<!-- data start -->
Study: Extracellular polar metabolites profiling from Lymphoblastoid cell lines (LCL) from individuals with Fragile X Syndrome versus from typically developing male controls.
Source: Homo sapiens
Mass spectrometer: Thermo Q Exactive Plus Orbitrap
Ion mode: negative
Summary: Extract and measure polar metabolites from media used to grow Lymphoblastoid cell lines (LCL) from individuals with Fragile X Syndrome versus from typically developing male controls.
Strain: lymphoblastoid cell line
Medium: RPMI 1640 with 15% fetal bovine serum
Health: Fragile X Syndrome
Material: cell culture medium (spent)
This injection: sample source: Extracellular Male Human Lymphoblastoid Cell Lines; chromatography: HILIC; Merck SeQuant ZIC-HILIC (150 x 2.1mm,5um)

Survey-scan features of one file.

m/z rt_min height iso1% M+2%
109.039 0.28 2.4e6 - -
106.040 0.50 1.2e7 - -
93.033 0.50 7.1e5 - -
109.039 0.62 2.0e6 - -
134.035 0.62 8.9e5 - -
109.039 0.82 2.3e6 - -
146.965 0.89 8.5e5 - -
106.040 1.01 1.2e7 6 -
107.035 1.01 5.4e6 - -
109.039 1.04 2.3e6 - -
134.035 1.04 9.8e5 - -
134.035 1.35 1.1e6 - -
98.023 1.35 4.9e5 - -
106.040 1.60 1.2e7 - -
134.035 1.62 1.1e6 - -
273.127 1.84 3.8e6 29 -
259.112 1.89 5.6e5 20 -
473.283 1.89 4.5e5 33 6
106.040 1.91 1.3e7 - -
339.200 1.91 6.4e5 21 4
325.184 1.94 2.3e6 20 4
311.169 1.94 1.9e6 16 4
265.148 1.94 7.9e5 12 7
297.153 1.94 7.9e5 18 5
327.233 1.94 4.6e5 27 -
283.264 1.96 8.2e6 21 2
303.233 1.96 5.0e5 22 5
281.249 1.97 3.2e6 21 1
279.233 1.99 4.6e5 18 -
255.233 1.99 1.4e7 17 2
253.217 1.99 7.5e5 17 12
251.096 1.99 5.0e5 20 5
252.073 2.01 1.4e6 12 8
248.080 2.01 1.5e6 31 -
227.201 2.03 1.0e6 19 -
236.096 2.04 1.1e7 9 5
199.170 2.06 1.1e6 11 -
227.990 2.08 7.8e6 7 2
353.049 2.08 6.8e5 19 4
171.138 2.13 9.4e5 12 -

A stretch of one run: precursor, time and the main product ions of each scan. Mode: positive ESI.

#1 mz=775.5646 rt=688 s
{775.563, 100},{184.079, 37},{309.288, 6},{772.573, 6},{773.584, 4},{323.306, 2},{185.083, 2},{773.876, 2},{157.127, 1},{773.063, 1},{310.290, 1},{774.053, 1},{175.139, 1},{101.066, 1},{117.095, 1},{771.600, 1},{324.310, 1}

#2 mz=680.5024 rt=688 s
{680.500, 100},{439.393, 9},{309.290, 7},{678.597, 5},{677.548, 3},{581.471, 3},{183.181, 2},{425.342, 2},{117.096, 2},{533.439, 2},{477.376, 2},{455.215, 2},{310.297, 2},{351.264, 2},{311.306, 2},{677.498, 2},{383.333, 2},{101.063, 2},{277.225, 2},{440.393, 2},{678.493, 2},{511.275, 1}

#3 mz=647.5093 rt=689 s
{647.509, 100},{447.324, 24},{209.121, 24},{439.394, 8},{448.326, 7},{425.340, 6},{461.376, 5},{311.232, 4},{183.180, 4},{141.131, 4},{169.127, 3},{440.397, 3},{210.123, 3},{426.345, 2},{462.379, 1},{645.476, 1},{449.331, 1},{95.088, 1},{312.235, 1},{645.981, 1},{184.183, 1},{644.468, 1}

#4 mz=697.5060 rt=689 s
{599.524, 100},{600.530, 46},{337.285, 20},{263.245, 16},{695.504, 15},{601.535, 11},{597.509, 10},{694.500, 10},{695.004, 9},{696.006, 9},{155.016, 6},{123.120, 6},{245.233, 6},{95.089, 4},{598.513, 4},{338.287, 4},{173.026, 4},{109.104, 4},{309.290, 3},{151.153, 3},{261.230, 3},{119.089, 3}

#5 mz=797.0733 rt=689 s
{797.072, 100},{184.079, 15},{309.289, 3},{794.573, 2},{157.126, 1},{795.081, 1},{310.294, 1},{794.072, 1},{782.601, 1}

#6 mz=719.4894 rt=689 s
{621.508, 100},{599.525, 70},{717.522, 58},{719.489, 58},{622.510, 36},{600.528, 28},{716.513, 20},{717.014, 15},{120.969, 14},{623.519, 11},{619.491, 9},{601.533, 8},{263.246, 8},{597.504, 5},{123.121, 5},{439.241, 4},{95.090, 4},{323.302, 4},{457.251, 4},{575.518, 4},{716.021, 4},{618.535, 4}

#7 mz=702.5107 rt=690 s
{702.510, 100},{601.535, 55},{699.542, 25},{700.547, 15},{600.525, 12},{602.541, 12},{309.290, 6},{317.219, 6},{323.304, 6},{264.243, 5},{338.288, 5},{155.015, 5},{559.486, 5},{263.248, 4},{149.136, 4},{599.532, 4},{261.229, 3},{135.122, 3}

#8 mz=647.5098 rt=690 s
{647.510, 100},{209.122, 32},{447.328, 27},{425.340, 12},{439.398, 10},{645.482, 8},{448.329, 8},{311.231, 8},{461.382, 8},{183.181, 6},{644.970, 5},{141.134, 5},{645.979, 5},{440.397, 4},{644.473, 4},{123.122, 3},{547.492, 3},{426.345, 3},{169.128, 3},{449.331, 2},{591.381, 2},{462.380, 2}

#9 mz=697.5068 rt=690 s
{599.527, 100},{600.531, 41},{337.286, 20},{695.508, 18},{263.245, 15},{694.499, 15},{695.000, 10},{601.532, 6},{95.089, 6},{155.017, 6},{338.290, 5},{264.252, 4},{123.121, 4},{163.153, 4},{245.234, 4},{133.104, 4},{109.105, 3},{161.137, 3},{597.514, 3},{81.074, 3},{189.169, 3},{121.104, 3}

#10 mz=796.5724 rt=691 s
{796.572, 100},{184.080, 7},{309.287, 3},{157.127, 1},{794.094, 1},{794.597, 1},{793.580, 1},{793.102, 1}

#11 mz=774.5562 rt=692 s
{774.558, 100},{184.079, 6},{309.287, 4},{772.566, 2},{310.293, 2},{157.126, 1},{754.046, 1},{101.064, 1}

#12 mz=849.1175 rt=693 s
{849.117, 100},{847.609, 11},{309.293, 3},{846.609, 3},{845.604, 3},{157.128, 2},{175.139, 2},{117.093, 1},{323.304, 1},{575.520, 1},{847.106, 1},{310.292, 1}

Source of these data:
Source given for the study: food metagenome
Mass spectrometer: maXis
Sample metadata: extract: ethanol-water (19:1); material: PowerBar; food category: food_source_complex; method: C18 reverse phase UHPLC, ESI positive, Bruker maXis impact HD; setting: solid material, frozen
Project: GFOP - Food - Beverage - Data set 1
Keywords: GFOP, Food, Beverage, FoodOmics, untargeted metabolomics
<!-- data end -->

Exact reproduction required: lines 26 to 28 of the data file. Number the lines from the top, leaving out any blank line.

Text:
106.040 1.60 1.2e7 - -
134.035 1.62 1.1e6 - -
273.127 1.84 3.8e6 29 -